That was really tough, not being able to figure out how to fix that for her and having to walk away. I think anytime we must walk away from someone is a low point for me, especially when I know they need that help so much. We can’t be everything to everybody. I just help one family at a time. I just take it one day at a time.
My definition of courage is moving forward. Just when things don't look like they're going to go well, you just keep moving forward. I'm a fix-it person. People who can think through a crisis and move forward — to me, that takes courage. Courage isn’t just that person who dives in after the kid who's in the ocean. Sometimes, for some people, just getting up takes courage.
One day at a time. When things aren’t going right, I'm really good about refocusing. Sometimes I have to be pulled off the ledge. But I’ll say to myself, “If it's not going to work that way, let's try this.”
Being able to think through a situation is important. When I'm sitting with somebody and they're telling me their story, I'm listening and I'm there but I'm also thinking, “Alright what can we do to help the situation?” Sometimes you have to think outside the box, explore all the options, look for things that aren't immediately apparent.
When you let the stress kill everything, it weighs so heavy. I meet people all the time who are so focused on the negative, on the crisis they’re facing, that the solution escapes them. But that's why there are social workers and organizations to help people work through those problems.
If you’re so focused on the negative, you just have to focus on the positive. Always count your blessings because all you have to do is look around and you'll realize how blessed you are. I know I'm blessed.
I would say my father. He never graduated high school but started his own business. He was self-taught, an avid reader, very wise, and taught me work ethic. He’s always been there for any of his children.
I have my father’s drive and my mother’s compassion. She was a woman who never talked bad about anyone. She was a real lady — incredibly kind and a good person.
I also admire Molly for her dedication to this organization and the fact that I work with her, not for her. I come from a different generation. As great as my father was, he wanted me to go to college so I could meet the right man to marry. That's his generation. So that's how I viewed things for a long time.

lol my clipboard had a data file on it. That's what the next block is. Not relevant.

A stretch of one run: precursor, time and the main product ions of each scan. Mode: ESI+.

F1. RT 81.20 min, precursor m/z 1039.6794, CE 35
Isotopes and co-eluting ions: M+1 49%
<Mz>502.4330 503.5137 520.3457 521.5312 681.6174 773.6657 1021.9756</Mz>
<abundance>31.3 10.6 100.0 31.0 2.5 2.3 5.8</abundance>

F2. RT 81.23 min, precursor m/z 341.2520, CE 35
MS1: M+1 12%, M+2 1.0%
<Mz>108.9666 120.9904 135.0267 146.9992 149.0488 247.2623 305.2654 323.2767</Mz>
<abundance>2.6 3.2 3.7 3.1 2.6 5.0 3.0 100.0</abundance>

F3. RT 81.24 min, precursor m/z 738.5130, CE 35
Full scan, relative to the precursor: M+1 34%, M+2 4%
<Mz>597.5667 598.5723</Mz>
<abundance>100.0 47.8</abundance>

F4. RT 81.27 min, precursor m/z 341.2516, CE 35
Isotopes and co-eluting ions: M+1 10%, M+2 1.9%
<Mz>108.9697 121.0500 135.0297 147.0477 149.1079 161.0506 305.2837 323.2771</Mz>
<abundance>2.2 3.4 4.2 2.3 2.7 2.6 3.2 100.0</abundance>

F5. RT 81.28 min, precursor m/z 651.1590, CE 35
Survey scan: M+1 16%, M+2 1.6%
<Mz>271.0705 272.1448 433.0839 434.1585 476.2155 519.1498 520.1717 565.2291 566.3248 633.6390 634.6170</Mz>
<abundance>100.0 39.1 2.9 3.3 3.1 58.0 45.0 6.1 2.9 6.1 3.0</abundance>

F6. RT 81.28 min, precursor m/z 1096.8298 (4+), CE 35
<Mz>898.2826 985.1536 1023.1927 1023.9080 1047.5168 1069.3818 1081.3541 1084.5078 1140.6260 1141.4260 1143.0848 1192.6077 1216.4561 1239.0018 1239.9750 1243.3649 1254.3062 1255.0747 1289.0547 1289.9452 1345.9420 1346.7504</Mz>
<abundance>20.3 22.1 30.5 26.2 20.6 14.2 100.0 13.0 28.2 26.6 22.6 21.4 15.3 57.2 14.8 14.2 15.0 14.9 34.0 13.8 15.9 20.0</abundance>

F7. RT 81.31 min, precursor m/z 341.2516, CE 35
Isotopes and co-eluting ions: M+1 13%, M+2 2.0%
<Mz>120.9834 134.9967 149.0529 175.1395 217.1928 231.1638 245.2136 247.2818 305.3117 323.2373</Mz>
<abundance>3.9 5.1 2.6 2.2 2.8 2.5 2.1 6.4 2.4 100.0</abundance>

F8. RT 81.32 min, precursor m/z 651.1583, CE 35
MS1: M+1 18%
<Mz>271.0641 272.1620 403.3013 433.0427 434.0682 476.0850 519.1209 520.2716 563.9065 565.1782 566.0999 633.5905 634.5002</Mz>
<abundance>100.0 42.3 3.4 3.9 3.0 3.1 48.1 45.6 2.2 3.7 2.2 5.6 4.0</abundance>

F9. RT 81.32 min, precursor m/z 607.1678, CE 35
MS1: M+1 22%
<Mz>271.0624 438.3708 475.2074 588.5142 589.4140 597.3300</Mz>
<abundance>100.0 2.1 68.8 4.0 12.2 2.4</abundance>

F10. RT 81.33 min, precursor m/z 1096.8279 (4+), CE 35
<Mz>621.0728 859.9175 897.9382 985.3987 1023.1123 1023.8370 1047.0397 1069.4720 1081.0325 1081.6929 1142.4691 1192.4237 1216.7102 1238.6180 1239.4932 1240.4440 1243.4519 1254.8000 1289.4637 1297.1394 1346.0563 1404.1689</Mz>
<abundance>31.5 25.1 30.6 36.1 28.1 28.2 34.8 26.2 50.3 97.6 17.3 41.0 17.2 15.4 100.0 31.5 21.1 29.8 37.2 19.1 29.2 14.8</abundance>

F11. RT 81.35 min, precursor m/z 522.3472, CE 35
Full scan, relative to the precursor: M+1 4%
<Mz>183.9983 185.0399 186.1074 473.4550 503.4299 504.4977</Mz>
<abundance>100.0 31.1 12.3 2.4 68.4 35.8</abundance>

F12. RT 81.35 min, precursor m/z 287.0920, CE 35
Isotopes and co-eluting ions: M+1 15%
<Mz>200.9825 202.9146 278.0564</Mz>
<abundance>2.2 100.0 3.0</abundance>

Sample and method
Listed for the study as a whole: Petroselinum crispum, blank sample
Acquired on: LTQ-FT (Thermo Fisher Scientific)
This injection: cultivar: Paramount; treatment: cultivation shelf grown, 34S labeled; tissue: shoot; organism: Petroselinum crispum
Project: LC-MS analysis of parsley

The other person who's had a lot of impact on me is my son, Kevin. He’s 35 and has Down syndrome. Kevin is the happiest person in the world.
When he was young, he was very sickly and I had to learn to become his advocate. I always tell people that the good Lord gave me Kevin so that I would grow a backbone. I was 23 when he was born and had to be his everything. He definitely helped me grow as a person.
When you're young, everything is a huge mountain. As you get older, you realize that those mountains aren't as big as you thought they were. You just have to start climbing. It's one step at a time in just about everything you do.
When you’re young, everything is a huge mountain. As you get older, you realize that those mountains aren’t as big as you thought they were.You just have to start climbing. It’s one step at a time in just about everything you do.
Don't be scared. Don't be scared to try new things. Don't be scared to take chances. Don't let fear hold you back. If anything has held me back, it's always been fear of the unknown, not necessarily failure but just the unknown.
I love my current job. When I read the job description, I had no clue what I was in for, but it's been a learning experience and very rewarding.